Their final decision depends upon relative weight of the two. The investors bring in FDI so long as the probability of higher profitability outweighs the risk factor. More specifically, some of the salient considerations weighing with the investors include the following:
(i) Scope for Cutting Costs:
An opportunity of cutting costs and thus adding to competitive strength attracts FDI. Business costs depend upon a large variety of factors including the following:
Thus, for example, low-wage and skilled labour force attracts FDI. Labour laws which favour employers are a further incentive. Other major sources of economy in costs include easier and assured availability of inexpensive inputs and energy, low rentals for land and office accommodation, and the like.
Proximity of markets reduces the marketing and selling costs. They also reduce the cost of after-sales services.
Infrastructure plays a crucial role in operative efficiency of an enterprise. A cost-effective and efficient infrastructure reduces uncertainties of production and marketing schedules.
It helps in improving product-quality and lowering costs. Inferior quality of infrastructure in developing economies tends to discourage FDI inflows.
It is on account of better infrastructure that Europe (in spite of higher wages) continues to be a preferred destination for FDI from USA.
Another major source of cost cutting can be tax savings in some form or other. These may include, for example, moving behind high, protective tariff walls and thus saving on import duties and other related expenses.
Similarly, if domestic tax provisions favour investment and consumption, investment becomes more profitable. Some petroleum exporting countries do not have income tax and other corporate taxes, and this becomes an added attraction for inflow of FDI.
Some countries extend tax concessions to production for exports. This provision acts as an incentive for a foreign investor to set up production facilities in that country and export from there.
It is noteworthy that some countries, through their benevolent tax policy, have succeeded in becoming major centres of international trade.
(ii) Administrative Set Up:
As pointed out earlier, inflow of FDI has to contend with the administrative machinery of the host country. Therefore, the volume and pattern of inflow of FDI is closely influenced by the treatment received by investors at the hands of the bureaucracy.
Inflow of FDI is facilitated if the legal framework is simple and transparent and if the administrative machinery does not create unnecessary hurdles and delays.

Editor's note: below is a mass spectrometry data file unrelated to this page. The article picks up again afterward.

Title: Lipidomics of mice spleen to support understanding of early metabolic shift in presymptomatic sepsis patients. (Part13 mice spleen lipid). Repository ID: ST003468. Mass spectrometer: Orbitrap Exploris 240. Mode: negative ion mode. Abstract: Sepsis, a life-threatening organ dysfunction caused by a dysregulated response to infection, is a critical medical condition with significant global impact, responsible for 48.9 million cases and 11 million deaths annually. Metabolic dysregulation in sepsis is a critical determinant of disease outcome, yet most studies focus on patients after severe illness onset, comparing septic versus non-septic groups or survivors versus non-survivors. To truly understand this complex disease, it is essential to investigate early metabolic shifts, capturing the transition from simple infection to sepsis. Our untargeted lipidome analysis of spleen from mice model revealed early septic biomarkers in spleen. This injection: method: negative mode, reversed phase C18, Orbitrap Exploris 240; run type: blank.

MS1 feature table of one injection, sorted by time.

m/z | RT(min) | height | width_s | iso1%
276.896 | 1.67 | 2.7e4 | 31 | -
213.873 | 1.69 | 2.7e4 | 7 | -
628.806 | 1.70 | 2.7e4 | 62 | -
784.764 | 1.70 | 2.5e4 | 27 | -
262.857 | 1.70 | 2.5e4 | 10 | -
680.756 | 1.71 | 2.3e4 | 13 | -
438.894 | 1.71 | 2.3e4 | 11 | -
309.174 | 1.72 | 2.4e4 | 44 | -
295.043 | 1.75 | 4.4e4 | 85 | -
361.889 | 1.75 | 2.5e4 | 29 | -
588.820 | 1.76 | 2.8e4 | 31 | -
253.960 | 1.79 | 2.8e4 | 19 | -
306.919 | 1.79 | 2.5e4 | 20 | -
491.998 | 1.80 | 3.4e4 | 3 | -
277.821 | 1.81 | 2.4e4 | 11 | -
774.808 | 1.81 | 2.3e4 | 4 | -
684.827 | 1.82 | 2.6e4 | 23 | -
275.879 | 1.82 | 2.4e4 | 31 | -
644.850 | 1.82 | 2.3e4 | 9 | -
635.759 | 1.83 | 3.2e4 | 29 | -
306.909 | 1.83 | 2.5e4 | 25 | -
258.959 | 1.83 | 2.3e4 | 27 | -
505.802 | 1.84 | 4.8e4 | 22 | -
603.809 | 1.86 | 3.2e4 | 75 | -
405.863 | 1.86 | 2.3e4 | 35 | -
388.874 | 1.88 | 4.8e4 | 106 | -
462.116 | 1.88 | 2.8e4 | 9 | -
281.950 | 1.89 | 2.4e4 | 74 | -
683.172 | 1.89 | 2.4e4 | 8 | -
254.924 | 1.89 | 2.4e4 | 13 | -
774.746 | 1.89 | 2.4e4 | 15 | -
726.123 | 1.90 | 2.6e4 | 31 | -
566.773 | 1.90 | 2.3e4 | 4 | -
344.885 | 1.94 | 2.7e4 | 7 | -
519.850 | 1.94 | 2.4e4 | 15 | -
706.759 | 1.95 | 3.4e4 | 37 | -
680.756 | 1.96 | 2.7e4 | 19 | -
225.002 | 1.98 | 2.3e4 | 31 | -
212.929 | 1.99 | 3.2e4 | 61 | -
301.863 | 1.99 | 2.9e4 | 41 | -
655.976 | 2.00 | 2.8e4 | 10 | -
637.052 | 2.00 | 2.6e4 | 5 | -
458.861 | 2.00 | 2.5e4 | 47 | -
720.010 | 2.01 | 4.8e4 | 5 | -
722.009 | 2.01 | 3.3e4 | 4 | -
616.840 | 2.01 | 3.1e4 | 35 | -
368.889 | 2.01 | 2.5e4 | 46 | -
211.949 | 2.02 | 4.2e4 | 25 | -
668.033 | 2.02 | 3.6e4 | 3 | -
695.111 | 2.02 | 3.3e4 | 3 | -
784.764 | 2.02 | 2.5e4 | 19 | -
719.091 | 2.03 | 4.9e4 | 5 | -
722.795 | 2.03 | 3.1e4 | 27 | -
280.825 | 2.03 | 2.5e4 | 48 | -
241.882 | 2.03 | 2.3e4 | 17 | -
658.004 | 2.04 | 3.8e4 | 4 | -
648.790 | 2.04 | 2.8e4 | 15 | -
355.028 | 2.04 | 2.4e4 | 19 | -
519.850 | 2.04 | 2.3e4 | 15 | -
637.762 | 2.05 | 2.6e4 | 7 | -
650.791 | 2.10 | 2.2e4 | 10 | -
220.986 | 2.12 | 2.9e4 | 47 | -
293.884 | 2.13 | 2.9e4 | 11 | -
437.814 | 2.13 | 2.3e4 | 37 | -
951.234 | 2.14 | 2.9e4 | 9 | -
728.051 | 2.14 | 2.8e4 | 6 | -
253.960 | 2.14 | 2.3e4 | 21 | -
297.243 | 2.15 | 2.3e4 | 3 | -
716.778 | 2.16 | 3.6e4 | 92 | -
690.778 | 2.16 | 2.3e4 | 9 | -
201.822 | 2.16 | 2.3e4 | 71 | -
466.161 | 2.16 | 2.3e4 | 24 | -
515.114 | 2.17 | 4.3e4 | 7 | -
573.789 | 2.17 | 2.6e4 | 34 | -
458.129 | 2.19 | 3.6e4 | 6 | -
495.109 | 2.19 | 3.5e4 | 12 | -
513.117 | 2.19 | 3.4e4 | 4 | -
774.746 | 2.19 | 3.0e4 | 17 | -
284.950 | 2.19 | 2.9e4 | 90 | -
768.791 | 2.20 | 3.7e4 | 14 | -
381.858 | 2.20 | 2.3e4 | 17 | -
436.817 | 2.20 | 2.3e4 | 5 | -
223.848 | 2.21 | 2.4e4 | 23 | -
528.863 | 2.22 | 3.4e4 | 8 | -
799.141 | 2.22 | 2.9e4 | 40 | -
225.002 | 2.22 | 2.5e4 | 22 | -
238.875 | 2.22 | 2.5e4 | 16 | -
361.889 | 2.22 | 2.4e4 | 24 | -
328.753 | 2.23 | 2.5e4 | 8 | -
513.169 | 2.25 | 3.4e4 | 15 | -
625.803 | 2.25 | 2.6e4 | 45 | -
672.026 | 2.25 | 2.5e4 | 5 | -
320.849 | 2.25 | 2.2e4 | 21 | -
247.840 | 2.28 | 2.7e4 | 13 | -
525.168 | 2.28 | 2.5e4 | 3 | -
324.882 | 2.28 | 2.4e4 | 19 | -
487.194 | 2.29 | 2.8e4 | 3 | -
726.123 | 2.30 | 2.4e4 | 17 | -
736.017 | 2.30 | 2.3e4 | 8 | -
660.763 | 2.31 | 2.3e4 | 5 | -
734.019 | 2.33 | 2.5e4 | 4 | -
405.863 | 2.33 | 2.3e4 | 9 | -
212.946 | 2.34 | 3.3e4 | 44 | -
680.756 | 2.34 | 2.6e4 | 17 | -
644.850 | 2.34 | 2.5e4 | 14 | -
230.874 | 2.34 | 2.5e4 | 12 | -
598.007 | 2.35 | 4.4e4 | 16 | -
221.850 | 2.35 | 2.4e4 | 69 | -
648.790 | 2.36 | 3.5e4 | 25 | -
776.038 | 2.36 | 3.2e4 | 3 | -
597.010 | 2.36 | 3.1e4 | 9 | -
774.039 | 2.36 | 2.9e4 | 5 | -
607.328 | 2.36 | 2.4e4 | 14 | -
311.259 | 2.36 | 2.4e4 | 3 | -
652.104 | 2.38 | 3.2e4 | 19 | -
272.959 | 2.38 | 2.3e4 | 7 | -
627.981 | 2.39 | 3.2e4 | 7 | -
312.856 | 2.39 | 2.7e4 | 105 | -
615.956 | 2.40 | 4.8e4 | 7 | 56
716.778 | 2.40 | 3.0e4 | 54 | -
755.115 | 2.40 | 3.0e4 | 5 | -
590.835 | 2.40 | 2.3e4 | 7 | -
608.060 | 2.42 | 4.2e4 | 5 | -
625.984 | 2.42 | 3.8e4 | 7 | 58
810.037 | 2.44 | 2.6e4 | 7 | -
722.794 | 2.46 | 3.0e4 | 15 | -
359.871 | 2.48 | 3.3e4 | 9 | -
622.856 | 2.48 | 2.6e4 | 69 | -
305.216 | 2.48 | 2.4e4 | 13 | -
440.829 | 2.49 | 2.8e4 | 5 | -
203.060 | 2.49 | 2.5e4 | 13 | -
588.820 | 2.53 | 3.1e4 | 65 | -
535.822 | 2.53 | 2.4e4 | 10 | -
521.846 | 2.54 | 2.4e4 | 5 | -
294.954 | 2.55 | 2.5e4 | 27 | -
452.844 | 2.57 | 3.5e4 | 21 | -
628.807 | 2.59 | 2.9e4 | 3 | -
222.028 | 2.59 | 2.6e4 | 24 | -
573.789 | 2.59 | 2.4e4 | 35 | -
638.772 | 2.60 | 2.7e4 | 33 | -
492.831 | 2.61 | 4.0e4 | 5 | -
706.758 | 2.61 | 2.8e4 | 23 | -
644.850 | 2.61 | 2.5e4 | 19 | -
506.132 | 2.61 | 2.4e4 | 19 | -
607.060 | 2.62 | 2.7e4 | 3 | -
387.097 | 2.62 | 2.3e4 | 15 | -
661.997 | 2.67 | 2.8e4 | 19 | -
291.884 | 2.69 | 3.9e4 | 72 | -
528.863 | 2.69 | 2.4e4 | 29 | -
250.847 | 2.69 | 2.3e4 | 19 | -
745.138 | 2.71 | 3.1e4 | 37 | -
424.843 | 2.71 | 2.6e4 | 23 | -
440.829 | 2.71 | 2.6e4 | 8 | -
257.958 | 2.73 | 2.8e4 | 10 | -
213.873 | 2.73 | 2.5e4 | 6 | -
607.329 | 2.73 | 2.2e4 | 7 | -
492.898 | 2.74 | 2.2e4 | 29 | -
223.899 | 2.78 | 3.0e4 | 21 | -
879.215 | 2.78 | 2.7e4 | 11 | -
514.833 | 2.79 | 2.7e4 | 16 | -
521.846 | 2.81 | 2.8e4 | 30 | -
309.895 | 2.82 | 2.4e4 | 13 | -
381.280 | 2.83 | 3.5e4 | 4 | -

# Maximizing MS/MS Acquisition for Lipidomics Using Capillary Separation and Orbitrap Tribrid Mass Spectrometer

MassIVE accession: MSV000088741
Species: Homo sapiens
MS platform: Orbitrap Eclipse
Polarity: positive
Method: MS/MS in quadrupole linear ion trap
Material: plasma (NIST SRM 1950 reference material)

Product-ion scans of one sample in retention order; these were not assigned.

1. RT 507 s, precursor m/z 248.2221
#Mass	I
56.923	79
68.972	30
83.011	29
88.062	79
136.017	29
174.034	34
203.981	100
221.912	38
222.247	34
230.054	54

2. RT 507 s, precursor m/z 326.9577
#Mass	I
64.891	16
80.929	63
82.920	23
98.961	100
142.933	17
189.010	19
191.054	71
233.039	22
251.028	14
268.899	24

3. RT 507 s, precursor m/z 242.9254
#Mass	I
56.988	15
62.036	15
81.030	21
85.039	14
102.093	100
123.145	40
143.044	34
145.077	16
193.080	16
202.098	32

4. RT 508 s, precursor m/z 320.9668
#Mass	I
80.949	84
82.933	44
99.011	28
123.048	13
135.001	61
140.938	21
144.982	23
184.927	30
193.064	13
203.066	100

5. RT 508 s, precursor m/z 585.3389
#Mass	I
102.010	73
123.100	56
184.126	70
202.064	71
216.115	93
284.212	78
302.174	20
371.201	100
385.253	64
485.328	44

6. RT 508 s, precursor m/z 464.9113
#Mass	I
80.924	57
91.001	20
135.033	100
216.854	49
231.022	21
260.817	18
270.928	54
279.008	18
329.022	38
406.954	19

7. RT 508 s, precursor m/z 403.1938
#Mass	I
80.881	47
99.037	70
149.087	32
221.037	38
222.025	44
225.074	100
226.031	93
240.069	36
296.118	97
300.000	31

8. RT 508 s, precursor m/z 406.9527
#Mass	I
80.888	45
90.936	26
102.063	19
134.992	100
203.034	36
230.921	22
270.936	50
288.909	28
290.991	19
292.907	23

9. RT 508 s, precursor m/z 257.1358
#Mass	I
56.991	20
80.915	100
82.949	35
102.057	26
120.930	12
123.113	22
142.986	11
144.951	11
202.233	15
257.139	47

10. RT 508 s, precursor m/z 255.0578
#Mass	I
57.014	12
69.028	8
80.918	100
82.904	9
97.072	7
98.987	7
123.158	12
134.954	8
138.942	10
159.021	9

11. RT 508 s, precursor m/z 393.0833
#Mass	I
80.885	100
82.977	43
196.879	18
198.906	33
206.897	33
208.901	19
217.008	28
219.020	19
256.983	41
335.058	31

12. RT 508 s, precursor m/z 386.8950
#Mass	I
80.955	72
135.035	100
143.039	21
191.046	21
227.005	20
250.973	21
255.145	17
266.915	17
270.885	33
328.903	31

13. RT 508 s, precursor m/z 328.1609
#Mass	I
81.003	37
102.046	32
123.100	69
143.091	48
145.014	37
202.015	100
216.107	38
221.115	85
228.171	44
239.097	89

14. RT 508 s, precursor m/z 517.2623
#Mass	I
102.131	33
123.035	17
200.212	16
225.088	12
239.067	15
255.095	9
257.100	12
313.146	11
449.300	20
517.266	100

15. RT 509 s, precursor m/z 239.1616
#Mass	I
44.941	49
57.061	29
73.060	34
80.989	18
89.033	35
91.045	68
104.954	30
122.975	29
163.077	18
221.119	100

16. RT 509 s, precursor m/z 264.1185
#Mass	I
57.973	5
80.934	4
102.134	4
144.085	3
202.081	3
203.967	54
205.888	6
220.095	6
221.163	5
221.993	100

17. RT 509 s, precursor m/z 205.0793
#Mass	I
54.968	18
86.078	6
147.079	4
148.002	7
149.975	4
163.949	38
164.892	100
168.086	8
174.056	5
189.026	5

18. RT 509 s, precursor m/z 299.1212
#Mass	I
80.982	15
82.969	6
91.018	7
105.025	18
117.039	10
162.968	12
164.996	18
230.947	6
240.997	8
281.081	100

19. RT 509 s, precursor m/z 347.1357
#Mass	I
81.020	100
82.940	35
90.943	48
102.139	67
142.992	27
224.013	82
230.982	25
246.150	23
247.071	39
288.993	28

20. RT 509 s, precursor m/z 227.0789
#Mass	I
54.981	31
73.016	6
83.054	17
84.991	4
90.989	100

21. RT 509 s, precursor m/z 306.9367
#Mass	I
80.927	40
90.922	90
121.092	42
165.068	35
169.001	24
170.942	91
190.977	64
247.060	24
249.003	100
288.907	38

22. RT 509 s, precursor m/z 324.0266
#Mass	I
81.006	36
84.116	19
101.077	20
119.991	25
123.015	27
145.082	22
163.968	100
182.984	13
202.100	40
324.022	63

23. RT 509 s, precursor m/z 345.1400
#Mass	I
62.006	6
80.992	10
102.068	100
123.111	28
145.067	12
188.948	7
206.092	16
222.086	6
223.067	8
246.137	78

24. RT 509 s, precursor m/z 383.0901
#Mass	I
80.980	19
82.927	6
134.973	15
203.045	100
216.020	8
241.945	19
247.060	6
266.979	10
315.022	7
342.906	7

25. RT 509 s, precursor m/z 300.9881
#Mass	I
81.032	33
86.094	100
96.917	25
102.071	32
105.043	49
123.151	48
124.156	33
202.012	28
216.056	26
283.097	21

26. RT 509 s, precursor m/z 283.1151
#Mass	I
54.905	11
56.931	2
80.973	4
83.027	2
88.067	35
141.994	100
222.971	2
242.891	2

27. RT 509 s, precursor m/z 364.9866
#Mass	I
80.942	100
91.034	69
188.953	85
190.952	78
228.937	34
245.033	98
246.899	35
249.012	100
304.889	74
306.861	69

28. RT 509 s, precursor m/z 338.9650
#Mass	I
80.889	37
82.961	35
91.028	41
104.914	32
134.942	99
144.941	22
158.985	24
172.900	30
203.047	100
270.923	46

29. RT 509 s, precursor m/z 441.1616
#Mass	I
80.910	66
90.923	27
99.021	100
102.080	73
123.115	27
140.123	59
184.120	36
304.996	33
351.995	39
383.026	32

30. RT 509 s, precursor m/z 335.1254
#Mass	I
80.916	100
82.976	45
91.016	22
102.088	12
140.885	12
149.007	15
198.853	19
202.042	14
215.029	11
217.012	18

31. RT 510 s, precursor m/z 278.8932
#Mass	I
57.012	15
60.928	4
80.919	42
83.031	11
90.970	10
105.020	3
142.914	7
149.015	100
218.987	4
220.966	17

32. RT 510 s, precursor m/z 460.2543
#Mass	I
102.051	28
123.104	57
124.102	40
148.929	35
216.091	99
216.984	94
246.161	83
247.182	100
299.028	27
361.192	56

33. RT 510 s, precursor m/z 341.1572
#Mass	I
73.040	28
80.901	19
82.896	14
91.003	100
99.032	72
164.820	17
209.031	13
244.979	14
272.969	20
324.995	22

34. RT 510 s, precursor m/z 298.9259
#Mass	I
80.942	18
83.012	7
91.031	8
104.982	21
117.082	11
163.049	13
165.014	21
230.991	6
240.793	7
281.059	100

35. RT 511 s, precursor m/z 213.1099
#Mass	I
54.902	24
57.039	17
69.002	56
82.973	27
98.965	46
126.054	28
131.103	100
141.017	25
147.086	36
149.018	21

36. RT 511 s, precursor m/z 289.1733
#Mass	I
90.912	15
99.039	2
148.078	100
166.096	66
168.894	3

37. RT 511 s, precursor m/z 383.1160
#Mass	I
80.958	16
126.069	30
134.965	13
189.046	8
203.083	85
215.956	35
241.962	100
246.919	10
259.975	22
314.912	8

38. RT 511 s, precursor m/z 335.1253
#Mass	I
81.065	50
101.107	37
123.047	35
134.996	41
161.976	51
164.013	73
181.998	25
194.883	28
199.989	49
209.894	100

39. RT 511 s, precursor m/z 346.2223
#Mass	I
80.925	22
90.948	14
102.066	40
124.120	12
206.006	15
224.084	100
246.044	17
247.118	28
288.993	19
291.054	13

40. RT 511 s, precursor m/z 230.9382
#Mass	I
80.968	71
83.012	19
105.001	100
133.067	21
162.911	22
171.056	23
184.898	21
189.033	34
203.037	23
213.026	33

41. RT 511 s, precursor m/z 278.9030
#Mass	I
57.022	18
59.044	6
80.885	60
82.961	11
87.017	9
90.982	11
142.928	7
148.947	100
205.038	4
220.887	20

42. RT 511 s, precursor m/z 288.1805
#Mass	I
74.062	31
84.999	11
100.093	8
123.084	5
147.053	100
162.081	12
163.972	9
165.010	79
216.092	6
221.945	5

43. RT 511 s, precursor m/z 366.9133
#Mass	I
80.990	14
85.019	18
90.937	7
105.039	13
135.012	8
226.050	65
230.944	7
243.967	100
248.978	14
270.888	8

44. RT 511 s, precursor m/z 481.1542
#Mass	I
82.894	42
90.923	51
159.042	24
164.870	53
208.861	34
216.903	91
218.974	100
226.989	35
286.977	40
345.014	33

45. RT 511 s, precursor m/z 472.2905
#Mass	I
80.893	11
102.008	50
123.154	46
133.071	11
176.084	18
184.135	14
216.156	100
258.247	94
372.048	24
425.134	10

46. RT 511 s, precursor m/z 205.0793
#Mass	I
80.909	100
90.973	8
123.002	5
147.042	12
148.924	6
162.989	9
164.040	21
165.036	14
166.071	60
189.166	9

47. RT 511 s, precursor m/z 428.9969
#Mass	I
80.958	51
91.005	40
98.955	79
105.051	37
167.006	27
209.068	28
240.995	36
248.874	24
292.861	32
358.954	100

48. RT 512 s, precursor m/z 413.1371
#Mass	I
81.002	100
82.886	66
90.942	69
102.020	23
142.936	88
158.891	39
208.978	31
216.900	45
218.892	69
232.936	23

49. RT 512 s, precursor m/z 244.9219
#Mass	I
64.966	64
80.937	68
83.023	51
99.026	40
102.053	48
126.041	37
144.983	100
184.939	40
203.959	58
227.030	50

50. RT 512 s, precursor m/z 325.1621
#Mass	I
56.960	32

An over-regulating administration breeds corruption and delays, adds to business expenses and, therefore, discourages FDI.
The UN World Investment Report (WIR), 2003, stresses that there is very close linkage between FDI and domestic policy. Both the nature and amounts of FDI inflows are influenced by the way in which a host economy is run.
(iii) Institutional Framework:
Institutional and legal framework faced by investors should not be time consuming and should be fair to all the parties concerned including the investor, the dealers, the consumers and the state.
(iv) Official and Popular Attitude:
Fear of nationalisation and other hostile activities by the local population act as major deterrents to FDI. A country may choose not to allow FDI at all, or allow it under certain restrictions. But all such conditions and commitments should be transparent and honestly honoured.
(v) Facilities for Repatriation:
Facilities for repatriation of their earnings are a major consideration with foreign investors. Therefore, a legal framework which permits this, together with convertibility of domestic currency is helpful in attracting FDI.
The Host Country:
The authorities of a country are assumed to be motivated by national interest. However, national interest is a multidimensional and dynamic concept with overlapping contents.
Promoting and protecting it needs clarity of objectives together with a judicious mixture of flexibility and firmness of approach on the part of the state.
Accordingly, the boundaries and limits set for FDI, the facilities extended to it, and so on, need to be worked out in sufficient detail.
By way Of example, we can mention that most countries try to ensure that FDI does not endanger their sovereignty, defence, health and food security, etc.
Accordingly, FDI in defence establishments and some other sensitive field’s remains closed to it. Its inflow is preferred into capital goods, engineering, communications, upper-end consumer goods, transport etc.
However, with the growth of the economy of the host country, field of FDI is also extended to cover financial, health and other sectors.